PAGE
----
Lost City of The Grand Canyon
On April 5 1909, the Phoenix Gazette ran a front page story involving the discovery of what was called an Egyptian cavern city in the Grand Canyon. According to the article, the man responsible for the initial discovery was G.E Kinkaid, an explorer for the Smithsonian. A subsequent investigation and exploration of the site was conducted by the Smithsonian and led by S. A Jordan.
The Smithsonian denies such a find, stating that it is common knowledge that no Egyptian ever set foot in North America prior to Columbus. Diffusionism has never been a favorite concept among academia; and to be fair there is no concrete proof that this story is legitimate. The idea that North America was visited prior to Columbus, while still relatively controversial, is making headway in Archeology. So perhaps, just perhaps, this tale may yet prove to be true.
The site is located 42 miles downstream, on the Colorado river, from the El Tovar Crystal Canyon. The entrance of the cave is on the side of a cliff. Kinkaid and Jordan gave the following description of what was found. Inside, there were numerous passageways leading to hundreds of rooms. The rooms were ventilated by holes that led to corridors. Artifacts, such as weapons, pottery, metal instruments, seeds, tablets and idols were present throughout. Certain idols did not appear to be Egyptian, but Asian in appearance according to Kinkaid. Hieroglyphics found on urns, tablets and doorways led Kinkaid to make the Egyptian connection. Unfortunately, there is no mention of a translation for the hieroglyphics.
Pictorial writing of two different animals was also discovered. One of the animal was called prehistoric in the article and the other was not identified. The later is unfortunate, because if a non-local animal was depicted, it may have given us a clue as to the origin of the culture that once lived here and thus settle the Egyptian argument.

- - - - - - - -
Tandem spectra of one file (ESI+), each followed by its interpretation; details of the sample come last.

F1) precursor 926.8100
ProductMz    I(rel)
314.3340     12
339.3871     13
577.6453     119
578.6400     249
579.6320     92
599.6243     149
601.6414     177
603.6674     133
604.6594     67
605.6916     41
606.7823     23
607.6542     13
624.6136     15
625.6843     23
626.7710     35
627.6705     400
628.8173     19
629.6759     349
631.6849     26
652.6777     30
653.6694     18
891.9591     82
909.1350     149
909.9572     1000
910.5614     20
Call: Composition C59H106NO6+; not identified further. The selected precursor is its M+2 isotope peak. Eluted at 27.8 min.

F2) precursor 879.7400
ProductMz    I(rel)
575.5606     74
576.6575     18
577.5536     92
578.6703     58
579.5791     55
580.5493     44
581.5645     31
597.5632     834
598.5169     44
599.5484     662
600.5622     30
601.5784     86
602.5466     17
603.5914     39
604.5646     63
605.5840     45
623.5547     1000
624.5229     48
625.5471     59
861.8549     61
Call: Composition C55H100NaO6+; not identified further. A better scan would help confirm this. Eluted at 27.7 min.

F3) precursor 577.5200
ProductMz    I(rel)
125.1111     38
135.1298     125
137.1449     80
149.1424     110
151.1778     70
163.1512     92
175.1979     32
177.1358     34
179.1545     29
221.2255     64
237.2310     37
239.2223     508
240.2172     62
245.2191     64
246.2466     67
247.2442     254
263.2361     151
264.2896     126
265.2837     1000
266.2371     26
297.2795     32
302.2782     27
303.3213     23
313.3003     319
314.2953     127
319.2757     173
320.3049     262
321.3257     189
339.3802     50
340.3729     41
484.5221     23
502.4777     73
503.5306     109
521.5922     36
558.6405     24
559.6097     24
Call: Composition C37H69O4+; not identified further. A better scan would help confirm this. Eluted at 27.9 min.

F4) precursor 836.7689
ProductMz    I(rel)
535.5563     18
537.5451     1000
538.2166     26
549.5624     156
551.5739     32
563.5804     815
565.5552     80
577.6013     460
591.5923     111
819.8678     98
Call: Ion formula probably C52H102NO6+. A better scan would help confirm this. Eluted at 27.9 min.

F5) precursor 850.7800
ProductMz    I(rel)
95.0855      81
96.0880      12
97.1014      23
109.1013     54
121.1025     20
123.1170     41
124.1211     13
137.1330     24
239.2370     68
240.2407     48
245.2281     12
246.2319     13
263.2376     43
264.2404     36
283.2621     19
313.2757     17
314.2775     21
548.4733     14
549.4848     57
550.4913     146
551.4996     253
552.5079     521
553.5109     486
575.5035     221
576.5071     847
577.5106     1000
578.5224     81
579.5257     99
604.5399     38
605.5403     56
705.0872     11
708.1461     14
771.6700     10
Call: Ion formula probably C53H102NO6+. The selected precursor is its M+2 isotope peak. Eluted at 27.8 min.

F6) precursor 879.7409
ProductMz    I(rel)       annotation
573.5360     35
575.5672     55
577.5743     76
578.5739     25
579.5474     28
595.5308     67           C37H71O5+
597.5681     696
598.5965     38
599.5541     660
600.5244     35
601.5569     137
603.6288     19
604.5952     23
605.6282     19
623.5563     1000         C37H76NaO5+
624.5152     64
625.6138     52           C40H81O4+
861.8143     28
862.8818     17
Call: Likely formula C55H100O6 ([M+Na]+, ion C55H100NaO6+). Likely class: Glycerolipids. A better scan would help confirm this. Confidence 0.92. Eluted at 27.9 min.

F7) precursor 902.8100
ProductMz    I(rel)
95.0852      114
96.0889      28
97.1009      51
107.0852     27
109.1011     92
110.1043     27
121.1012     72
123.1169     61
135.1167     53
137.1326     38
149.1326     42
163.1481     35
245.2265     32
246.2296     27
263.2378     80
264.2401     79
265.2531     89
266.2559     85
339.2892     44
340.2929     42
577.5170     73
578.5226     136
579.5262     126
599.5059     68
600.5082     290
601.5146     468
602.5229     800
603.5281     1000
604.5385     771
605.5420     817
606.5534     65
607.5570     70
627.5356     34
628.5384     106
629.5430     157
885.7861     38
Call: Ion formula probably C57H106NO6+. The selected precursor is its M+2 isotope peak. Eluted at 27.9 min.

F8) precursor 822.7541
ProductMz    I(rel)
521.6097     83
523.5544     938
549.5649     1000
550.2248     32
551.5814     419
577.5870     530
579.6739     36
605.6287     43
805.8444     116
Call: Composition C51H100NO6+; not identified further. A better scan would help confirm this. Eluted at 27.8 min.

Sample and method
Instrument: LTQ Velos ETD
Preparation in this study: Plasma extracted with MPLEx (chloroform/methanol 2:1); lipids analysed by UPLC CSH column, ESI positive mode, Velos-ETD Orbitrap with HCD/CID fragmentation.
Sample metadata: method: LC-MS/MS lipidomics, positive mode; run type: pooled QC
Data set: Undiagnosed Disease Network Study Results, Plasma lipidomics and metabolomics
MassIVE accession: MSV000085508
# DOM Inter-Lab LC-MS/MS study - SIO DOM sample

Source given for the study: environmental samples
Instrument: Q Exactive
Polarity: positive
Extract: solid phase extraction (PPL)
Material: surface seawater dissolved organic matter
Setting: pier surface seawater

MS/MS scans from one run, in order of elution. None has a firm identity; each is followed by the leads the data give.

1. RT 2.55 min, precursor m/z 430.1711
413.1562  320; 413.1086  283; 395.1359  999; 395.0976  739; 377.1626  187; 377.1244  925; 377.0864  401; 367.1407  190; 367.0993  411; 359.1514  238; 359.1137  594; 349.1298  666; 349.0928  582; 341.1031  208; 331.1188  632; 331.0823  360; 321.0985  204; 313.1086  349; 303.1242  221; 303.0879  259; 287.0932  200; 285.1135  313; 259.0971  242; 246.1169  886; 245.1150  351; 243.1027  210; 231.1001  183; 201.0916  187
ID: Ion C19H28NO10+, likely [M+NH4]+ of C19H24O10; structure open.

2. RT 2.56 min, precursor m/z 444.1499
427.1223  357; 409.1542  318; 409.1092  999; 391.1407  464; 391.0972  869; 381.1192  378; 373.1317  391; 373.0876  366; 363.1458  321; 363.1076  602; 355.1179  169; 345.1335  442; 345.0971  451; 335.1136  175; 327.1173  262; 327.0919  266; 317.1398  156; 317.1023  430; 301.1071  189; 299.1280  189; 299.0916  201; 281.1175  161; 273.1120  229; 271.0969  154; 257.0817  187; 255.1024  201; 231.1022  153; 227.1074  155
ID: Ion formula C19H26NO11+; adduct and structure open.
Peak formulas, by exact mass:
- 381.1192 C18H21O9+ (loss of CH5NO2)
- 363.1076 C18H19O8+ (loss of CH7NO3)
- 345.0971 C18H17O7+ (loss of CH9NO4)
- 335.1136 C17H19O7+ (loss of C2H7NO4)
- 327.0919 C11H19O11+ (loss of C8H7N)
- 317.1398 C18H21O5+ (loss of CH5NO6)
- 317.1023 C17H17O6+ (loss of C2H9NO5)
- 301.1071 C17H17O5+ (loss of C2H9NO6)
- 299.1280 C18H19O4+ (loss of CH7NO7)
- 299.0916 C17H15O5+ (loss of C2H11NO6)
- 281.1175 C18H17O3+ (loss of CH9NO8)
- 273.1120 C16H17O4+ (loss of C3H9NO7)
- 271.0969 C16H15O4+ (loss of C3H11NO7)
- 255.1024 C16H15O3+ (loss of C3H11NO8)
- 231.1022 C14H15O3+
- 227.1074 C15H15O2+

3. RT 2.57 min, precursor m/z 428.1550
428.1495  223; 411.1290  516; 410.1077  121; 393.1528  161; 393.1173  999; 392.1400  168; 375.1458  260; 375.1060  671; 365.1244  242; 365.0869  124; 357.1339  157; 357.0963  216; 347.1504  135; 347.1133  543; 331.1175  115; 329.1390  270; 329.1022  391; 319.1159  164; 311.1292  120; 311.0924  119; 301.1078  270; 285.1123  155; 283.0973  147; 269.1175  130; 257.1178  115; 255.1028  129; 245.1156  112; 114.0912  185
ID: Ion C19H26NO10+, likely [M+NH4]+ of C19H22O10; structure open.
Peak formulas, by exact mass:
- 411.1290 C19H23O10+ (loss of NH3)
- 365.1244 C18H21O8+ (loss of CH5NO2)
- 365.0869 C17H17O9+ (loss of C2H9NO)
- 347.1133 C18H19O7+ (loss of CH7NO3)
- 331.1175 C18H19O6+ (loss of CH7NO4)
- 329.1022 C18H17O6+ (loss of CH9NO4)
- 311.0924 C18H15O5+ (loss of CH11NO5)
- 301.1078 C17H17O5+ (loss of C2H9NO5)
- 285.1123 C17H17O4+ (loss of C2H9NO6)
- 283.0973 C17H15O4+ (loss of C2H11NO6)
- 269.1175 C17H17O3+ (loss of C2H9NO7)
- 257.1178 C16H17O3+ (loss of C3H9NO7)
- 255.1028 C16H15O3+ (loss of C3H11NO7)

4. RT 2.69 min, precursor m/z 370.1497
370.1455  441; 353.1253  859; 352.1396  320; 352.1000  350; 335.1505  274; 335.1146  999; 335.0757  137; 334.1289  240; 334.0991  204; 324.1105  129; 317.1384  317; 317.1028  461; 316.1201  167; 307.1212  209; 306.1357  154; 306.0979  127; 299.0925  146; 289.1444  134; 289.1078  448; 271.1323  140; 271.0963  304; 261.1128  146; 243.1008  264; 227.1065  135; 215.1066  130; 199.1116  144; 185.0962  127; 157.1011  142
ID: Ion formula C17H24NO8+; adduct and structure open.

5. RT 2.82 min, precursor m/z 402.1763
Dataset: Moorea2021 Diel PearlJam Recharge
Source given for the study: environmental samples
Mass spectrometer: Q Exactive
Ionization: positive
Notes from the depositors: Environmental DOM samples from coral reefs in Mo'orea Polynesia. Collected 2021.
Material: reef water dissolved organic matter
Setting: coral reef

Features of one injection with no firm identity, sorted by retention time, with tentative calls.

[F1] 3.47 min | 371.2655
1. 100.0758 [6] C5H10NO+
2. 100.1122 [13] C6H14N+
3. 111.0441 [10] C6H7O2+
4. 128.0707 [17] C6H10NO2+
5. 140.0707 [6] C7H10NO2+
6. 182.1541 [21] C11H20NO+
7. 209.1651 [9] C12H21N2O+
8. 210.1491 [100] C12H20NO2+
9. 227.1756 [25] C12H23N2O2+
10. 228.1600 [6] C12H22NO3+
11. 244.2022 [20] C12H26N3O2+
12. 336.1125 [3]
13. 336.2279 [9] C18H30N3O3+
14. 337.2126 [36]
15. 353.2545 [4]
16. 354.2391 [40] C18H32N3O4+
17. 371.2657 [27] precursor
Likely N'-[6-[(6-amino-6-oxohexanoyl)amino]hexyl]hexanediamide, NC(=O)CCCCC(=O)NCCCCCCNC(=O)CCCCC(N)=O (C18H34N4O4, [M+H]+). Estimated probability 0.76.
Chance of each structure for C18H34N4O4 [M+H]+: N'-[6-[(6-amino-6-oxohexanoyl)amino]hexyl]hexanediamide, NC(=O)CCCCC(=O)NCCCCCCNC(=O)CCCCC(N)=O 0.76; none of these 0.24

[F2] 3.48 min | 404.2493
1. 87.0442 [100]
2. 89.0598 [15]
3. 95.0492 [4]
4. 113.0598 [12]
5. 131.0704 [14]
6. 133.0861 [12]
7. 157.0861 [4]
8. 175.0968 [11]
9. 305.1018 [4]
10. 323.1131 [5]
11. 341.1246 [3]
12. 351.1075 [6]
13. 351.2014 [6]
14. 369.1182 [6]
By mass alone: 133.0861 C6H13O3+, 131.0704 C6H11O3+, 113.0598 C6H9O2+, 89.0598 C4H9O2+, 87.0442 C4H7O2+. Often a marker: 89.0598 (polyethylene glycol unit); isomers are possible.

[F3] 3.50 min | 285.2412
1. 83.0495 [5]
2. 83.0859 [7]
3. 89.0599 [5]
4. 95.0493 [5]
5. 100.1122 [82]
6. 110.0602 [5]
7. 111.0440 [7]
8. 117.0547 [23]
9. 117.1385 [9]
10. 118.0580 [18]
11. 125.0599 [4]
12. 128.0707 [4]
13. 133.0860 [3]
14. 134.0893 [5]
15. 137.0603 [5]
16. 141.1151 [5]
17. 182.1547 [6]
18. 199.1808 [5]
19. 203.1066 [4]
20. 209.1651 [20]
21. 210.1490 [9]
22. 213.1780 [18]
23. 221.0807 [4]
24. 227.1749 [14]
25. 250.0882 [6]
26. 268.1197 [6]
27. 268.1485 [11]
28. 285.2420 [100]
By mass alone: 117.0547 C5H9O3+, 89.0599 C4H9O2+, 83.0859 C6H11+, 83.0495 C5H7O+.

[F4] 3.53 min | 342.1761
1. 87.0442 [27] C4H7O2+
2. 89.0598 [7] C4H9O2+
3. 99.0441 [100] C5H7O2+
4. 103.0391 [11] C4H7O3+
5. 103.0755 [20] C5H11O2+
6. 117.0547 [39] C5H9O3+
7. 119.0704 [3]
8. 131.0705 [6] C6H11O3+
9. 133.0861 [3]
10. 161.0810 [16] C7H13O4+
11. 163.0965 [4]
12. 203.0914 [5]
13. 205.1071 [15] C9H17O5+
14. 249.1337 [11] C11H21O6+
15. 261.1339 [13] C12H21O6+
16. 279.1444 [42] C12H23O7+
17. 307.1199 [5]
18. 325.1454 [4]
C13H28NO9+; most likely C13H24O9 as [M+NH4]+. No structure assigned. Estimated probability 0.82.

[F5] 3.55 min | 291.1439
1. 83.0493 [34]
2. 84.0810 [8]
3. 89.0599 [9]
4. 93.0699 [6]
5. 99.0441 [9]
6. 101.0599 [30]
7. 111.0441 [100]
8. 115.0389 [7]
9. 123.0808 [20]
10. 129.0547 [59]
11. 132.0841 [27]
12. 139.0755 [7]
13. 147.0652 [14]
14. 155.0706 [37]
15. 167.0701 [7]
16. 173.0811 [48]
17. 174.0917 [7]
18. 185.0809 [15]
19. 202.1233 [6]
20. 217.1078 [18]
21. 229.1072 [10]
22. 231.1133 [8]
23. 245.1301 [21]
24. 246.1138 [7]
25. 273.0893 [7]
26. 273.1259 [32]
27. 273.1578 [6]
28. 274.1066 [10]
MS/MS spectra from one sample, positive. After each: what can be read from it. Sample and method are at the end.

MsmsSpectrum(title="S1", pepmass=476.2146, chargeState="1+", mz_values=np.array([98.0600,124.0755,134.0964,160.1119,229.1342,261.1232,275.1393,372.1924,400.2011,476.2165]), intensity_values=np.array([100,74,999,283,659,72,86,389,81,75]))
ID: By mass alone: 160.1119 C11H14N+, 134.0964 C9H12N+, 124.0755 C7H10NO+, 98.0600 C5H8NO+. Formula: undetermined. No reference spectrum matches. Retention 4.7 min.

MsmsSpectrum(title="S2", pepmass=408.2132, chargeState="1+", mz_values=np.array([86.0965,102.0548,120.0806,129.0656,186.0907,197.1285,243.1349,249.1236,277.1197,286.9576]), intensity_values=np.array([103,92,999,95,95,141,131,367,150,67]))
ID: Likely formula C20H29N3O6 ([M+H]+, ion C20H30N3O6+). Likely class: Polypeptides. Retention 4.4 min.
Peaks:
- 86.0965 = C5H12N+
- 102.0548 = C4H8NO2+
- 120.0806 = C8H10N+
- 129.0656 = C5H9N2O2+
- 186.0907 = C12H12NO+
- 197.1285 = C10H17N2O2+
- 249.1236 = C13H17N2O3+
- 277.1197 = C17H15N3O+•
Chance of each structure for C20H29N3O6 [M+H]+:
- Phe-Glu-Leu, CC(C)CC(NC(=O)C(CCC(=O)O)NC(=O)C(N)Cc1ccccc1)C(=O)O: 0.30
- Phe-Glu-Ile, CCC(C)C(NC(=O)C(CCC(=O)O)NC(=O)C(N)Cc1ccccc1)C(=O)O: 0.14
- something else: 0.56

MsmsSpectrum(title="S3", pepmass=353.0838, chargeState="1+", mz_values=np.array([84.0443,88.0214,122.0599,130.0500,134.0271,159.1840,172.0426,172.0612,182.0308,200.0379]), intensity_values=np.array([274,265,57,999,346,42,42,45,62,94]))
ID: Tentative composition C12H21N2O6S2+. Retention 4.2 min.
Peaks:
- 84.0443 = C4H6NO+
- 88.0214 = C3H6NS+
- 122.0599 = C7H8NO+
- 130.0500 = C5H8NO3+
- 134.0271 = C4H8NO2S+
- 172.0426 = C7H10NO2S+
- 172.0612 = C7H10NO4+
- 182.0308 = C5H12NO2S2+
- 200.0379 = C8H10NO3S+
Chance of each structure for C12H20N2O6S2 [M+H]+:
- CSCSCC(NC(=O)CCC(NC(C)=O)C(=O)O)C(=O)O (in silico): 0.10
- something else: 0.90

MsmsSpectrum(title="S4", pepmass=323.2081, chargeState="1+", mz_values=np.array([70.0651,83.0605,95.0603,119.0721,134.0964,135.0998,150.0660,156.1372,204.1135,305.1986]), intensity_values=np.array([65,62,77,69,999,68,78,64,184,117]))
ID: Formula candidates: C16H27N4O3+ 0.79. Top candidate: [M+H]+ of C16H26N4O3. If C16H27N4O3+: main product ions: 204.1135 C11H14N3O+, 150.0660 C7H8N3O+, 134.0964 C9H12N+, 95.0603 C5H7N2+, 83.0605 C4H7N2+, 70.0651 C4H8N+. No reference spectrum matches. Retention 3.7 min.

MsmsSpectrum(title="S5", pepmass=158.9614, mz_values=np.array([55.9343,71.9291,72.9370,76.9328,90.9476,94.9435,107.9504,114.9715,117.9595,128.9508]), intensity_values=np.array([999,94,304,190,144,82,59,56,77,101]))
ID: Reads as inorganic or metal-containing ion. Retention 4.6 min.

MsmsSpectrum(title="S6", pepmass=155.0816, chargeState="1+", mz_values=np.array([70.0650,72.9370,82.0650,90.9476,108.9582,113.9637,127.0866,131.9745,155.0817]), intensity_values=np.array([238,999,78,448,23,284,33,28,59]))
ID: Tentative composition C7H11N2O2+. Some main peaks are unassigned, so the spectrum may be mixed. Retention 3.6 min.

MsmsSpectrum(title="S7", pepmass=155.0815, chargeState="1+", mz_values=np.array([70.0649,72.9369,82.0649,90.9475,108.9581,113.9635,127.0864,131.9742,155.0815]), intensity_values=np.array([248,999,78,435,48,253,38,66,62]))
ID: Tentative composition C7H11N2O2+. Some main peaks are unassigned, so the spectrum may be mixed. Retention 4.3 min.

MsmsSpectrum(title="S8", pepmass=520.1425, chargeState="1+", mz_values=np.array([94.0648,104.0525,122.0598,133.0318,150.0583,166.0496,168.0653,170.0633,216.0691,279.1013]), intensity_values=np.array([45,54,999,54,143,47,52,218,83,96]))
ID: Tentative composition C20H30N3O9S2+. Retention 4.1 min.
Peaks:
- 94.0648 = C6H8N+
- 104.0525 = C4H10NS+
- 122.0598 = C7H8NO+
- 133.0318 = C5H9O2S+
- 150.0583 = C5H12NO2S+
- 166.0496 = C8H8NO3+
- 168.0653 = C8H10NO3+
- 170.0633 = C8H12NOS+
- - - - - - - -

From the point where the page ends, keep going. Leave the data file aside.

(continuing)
The most extraordinary part of the find are the mummies. All male, and found on shelves, each it’s own. Copper cups and pieces of broken swords laid next to each mummy, suggesting that these were soldiers.
One of the rooms was avoided and never explored, due to a strong smell and extreme darkness. Kinkaid noticed that there was no ventilation in this room and he feared some kind of gas. Nothing further was said about the room, or about the mummies. The team estimated that 50,000 people could have lived in the city.
As stated earlier the Smithsonian denies the story and will not comment any further on the matter, which as expected has led to a belief in a cover up. If a cover up was in effect, it is unlikely that anyone working at the Smithsonian today are even aware of the story. Sadly, historical cover-ups are not as uncommon as academia likes to admit. The reasons are tenfold and beyond the scope of this article; but needless to say, replacing all the history books is quite an expensive proposition.
What about the location? Well, this area of the grand canyon is off limits, due to dangerous caves they say. The area is patrolled by rangers and attempts by researchers to access the area has met with failure. What is interesting is that off limit locations include a number of natural formation named after Egyptian deities and pyramids.
I’ll end this with one final thought. Much has been made of the Egyptian connection, but we may not have to look that far for a solution. It may be more likely that, if the site does in fact exist, a central or south American culture may be responsible. Mayans or Aztecs, among others, could have found their way north into what is present day Arizona.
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